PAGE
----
2) there’s no way in the world, now that the FBI has said that North Korea did it, and President Obama has echoed that, that the FBI or US government will ever admit to being wrong unless it is part of some gigantic diplomatic deal with North Korea. One has to wonder what NK would give the US in return for making the US eat humble pie in public.
Competition to intensify in flagging mobile PC market in 2015 >> TrendForce
Google’s low-cost Chromebook notebook computer performed well this year, benefiting from its cloud storage capacity and strong data security capabilities. But Chromebook sales were affected by Microsoft’s subsidized low-cost Windows notebooks. In 2014, Google sold about 6.5m Chromebooks and the device’s market penetration [of the mobile market] reached 4%. But if Chromebook uses the 2-in-1 PC concept, it will be difficult for Google to keep the device’s price low, Chen said. TrendForce forecasts Chomebook sales will increase slightly to 8m units in 2015.
This year, Microsoft and Intel both launched subsidy plans for their notebooks and tablets, which had reduced their revenues. “Because they lower manufacturers’ costs, subsidies indirectly benefit consumers, but it will be better if Microsoft and Intel can find more substantial ways to develop the market, such as by utilizing the 2-in-1 concept or cloud computing,” [Caroline] Chen [Trendforce notebook analyst] said.
Notably, this group describes the expected 12.9in iPad as a “2-in-1” device, not a tablet. There’s a certain amount of disagreement between analyst companies on what is a PC, what’s mobile, what’s a 2-in-1, and what’s a tablet; it can make decoding what they say really tricky.
May 2014: Samsung says new Galaxy S5 smartphone is off to a strong start >> WSJ
Noted here for its hindsight value, from an interview in May 2014:
J.K. Shin, who also heads Samsung’s mobile business, said in an interview at company headquarters that sales of the new smartphone reached more than 11m units since its launch in early April, outpacing the Galaxy S4, which sold about 10m in the first month after it was unveiled last year.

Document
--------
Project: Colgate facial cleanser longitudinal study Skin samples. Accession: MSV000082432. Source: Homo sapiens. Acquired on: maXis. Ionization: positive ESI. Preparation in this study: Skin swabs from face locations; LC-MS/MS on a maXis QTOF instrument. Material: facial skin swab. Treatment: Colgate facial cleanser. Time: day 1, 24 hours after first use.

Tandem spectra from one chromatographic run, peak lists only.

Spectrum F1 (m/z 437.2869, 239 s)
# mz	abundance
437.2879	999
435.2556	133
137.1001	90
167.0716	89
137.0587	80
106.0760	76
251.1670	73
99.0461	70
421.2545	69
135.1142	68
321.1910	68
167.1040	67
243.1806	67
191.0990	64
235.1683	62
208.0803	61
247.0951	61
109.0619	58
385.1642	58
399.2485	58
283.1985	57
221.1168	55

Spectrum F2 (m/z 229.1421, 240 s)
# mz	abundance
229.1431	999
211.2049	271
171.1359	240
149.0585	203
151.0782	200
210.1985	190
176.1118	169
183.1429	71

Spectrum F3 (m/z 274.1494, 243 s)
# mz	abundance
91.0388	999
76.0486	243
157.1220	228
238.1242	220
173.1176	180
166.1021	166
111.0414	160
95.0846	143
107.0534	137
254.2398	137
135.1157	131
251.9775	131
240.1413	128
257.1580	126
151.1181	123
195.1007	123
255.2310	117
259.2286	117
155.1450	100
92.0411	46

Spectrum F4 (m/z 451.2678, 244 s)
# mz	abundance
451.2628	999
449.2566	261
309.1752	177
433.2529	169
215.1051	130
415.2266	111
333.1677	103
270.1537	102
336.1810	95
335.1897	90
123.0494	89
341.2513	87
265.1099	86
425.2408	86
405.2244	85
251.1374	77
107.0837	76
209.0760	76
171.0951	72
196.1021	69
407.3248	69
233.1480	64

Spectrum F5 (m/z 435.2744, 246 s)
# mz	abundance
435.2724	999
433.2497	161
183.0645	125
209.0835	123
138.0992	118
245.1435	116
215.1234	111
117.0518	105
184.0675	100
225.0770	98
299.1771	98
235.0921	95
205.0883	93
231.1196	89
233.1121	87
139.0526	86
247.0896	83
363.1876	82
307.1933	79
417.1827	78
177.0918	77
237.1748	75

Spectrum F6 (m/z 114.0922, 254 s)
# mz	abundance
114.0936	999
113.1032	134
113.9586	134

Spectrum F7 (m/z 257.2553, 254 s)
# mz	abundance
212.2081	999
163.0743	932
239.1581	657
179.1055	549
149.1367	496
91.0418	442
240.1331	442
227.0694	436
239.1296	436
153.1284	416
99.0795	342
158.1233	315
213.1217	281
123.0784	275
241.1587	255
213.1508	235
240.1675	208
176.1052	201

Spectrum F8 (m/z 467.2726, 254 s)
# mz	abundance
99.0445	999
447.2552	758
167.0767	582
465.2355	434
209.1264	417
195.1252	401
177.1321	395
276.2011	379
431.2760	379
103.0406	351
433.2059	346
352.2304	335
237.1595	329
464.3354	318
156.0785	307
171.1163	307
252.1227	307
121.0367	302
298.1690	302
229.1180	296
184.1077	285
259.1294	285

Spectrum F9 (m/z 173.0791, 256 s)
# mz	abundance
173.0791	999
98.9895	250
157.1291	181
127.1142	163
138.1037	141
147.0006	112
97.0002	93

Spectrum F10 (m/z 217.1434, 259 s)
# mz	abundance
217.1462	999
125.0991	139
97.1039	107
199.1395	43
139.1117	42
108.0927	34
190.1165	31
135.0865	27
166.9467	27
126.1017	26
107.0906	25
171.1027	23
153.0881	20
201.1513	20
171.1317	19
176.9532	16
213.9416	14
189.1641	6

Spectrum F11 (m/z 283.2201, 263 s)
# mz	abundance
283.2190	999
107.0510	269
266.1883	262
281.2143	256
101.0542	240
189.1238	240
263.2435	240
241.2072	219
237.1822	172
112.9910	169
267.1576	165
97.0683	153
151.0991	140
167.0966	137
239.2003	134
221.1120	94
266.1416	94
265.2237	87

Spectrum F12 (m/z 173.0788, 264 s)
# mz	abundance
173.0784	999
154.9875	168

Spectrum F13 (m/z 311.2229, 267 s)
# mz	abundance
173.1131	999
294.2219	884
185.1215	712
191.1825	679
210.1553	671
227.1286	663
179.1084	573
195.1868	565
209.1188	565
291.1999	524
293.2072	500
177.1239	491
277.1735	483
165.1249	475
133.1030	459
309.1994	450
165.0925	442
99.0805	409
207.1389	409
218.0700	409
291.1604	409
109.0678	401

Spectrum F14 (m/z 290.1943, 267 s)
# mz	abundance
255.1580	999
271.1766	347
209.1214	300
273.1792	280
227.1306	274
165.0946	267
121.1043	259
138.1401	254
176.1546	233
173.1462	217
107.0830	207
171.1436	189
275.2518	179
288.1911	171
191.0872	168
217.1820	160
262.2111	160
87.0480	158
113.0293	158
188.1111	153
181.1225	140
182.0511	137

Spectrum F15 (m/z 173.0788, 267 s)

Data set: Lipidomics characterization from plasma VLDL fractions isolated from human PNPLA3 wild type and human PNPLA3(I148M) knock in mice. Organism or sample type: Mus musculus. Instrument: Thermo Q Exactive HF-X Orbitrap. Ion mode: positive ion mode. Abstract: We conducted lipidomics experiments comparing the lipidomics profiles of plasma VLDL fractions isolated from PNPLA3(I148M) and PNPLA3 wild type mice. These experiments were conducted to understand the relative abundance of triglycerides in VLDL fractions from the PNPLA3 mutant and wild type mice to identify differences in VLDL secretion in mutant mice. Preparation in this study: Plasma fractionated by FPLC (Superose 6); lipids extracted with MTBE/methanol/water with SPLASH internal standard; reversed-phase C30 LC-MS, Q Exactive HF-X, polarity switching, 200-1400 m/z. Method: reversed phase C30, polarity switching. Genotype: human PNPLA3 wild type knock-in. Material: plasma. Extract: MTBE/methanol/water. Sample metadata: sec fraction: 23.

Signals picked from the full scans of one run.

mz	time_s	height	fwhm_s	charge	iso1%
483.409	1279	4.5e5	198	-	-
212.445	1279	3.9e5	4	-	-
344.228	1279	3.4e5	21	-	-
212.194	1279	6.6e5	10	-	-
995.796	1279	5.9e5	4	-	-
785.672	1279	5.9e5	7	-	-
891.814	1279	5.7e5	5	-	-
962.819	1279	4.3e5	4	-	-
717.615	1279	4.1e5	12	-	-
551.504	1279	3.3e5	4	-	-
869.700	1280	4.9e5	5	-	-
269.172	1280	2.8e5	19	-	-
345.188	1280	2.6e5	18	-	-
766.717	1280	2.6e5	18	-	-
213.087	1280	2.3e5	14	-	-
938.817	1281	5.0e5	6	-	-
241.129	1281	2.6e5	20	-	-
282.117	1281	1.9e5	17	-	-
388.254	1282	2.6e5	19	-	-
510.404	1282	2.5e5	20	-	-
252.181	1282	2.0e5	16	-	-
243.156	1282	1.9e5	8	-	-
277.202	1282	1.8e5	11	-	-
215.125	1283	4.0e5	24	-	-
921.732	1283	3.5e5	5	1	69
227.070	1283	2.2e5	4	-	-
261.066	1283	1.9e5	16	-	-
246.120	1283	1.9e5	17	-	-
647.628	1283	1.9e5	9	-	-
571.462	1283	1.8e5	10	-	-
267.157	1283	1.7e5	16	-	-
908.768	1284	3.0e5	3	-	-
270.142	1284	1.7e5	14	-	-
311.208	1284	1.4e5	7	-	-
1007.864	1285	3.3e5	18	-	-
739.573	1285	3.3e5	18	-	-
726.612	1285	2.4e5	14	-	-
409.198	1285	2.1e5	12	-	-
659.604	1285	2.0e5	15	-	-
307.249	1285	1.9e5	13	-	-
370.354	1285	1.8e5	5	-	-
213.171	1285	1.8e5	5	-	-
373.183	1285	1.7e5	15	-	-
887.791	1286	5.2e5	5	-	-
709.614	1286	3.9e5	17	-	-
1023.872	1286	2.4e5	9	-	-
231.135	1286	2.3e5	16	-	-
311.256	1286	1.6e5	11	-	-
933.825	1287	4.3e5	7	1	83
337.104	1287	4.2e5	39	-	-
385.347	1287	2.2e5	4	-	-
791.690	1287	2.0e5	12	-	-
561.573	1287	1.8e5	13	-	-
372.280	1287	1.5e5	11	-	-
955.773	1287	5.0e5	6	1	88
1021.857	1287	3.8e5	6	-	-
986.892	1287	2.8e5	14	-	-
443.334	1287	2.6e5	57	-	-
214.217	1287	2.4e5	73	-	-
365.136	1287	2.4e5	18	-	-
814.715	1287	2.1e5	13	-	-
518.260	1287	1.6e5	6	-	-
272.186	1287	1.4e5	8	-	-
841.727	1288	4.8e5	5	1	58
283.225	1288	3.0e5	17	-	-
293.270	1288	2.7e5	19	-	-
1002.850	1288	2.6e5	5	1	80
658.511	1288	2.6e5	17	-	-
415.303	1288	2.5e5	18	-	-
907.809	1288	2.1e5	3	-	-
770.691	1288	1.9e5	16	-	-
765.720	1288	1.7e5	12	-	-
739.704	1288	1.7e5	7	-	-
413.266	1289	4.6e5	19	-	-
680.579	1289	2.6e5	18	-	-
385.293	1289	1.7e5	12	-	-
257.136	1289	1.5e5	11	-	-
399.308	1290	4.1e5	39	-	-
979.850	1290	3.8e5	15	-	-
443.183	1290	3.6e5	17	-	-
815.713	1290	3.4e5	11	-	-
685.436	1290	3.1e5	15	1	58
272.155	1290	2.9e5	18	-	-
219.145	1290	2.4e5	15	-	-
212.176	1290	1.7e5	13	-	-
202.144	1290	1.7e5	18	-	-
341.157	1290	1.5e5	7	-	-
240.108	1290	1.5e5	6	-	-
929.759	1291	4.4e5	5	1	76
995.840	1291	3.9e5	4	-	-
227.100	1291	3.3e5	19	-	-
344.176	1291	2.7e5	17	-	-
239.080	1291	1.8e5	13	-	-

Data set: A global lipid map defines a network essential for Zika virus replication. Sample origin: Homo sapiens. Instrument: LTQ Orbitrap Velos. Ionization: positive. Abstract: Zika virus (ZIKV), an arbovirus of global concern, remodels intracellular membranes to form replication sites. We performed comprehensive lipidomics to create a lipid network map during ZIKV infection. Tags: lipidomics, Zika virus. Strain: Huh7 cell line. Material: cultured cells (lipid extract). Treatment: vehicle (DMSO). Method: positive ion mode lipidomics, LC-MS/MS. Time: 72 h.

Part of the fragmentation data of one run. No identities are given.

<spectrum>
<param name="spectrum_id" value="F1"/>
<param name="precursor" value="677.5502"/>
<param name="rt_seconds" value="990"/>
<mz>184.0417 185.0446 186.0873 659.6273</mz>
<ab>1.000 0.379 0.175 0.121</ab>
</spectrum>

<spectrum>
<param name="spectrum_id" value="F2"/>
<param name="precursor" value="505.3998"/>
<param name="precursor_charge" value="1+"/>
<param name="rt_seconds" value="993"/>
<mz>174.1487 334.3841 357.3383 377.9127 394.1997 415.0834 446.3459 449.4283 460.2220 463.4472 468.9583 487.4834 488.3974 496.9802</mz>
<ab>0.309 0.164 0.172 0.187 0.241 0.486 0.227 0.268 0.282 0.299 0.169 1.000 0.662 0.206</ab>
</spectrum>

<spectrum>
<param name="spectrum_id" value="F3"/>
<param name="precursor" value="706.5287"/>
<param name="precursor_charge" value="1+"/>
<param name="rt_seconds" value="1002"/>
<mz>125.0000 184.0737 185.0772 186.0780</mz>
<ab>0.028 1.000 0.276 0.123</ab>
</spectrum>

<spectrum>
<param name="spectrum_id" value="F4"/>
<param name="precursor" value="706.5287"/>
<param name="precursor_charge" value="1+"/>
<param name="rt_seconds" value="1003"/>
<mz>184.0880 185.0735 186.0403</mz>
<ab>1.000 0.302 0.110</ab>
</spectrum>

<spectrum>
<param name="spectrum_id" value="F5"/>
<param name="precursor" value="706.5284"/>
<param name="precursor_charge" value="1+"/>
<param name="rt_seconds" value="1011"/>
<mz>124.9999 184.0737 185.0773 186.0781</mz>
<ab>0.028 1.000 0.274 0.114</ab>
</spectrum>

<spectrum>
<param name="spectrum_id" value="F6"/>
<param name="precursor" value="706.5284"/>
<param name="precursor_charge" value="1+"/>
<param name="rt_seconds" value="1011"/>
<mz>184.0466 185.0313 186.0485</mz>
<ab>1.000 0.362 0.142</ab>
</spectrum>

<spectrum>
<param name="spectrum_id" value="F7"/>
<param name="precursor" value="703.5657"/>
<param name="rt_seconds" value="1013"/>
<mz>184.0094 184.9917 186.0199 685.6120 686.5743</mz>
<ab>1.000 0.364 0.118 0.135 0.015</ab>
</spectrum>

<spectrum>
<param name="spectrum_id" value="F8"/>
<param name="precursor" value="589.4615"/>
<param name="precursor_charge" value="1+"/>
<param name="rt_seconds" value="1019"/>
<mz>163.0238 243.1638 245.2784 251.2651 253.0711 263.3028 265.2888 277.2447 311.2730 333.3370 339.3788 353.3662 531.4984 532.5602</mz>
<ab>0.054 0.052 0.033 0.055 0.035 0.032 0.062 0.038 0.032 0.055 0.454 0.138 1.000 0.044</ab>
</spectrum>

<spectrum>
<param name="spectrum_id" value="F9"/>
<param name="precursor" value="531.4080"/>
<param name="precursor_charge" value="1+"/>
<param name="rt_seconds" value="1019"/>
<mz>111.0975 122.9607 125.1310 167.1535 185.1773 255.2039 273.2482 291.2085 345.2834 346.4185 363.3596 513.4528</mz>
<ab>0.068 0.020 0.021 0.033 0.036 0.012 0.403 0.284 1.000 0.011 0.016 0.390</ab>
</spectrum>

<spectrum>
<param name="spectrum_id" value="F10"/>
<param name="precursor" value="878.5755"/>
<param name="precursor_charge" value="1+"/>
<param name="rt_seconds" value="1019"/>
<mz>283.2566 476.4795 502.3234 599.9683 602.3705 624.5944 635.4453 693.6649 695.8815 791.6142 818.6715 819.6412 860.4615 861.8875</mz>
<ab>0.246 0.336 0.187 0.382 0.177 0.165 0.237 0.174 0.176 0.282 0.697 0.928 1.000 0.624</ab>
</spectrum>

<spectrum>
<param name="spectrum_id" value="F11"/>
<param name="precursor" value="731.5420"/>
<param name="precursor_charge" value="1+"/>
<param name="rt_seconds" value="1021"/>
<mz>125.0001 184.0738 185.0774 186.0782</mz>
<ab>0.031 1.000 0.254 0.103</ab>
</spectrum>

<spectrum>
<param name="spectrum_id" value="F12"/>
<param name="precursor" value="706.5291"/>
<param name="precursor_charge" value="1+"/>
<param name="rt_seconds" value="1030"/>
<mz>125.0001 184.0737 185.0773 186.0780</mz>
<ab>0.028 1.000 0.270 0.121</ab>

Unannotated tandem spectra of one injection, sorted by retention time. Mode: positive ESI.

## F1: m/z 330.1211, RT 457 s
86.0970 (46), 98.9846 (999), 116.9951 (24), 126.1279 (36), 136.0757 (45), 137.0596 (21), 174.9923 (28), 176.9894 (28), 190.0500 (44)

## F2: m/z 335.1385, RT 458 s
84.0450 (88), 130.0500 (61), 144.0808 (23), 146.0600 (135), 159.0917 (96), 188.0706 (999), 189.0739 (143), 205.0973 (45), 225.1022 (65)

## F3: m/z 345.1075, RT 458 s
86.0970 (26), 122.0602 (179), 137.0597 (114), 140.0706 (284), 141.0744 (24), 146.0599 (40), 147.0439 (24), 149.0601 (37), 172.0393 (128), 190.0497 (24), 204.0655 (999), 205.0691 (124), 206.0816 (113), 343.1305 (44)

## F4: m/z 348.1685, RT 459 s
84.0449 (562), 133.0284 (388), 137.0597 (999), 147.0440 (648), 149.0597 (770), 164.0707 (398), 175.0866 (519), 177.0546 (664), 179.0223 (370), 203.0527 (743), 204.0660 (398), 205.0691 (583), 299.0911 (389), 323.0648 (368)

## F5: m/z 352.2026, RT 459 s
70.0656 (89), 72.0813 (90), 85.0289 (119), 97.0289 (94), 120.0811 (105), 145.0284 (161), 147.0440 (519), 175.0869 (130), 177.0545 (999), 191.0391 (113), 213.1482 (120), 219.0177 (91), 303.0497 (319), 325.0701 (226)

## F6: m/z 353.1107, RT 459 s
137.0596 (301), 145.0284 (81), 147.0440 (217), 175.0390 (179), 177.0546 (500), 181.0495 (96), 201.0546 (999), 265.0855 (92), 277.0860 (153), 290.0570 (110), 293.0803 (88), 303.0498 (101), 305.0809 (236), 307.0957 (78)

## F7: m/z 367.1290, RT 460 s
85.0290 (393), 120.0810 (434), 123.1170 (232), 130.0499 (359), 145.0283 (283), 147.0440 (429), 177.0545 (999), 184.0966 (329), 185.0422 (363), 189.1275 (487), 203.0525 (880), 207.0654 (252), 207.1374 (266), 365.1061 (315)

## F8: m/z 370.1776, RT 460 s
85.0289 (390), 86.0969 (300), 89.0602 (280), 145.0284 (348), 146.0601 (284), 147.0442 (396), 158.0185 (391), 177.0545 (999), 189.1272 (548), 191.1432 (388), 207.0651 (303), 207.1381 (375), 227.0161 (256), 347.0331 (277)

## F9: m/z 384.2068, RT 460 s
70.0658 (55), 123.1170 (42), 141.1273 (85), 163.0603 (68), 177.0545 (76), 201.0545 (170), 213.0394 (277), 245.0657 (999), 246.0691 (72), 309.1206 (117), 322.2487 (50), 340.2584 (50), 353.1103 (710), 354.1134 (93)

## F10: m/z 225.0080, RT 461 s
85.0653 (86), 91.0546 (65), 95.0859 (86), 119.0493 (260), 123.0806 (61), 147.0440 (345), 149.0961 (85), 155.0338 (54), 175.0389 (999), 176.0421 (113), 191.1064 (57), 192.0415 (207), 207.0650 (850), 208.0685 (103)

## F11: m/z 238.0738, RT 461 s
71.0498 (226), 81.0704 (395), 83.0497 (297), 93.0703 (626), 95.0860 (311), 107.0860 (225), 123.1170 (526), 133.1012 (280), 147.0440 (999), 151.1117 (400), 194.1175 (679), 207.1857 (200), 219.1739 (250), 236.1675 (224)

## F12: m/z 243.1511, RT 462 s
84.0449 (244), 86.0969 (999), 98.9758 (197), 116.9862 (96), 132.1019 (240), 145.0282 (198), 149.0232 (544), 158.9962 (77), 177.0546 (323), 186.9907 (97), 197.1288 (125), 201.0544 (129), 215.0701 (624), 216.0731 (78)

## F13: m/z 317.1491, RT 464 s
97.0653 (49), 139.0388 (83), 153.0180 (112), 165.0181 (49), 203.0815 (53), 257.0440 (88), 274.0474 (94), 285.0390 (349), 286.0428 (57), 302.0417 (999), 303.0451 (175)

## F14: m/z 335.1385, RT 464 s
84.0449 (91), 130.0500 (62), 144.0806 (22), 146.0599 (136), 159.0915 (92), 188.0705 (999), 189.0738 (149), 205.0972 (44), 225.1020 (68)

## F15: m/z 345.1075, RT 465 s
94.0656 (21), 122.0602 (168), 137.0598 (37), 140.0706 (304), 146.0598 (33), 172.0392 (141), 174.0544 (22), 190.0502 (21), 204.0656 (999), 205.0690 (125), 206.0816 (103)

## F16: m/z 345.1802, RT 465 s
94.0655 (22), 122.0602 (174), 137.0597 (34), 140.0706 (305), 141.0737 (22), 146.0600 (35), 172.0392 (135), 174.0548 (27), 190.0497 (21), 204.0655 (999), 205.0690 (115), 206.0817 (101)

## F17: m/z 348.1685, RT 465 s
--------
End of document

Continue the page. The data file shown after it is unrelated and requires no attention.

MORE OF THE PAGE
Speaking halfway into Samsung’s second quarter, Mr. Shin also said he thinks strong Galaxy S5 sales will lead to higher mobile profit margins and market share in the quarter. He declined to provide specific figures.
“It’s been a month since we began selling the S5, and out of the gate, sales are much stronger than the Galaxy S4,” Mr. Shin said, noting sales were especially good in developed markets such as the U.S., Australia and Germany.
The comments from the top executive at the world’s biggest smartphone maker paint a rosier picture of Samsung’s mobile business than many analysts and investors had been expecting.
What then happened is that Samsung made 20% more S5s than it had S4s, but sold 10% fewer. This meant oversupply in the channel (wholesalers/carriers) and forced price cuts, and so lower profits and slower sales.
Worth considering when you next see a chief executive interviewed, and weigh up what analysts are expecting.
Samsung Electronics should announce its preliminary 4Q results some time next week.
Here’s why The Hunt’s app developer hearts Android >> VentureBeat | Dev | by Barry Levine
While “the conventional wisdom is build first for iOS,” he said, “if we had to do it all over again, I would launch on Android first,” or at the same time as iOS. More than half of The Hunt’s downloads are to Android devices.
The Hunt’s Android version launched last month, and its iOS version came out last year.
The Hunt allows its three million, mostly female users to post a picture of some product they’ve seen online — such as a photo of a dress in a news story — and get feedback from the community of retailers and fellow shoppers about where that item or something similar is sold.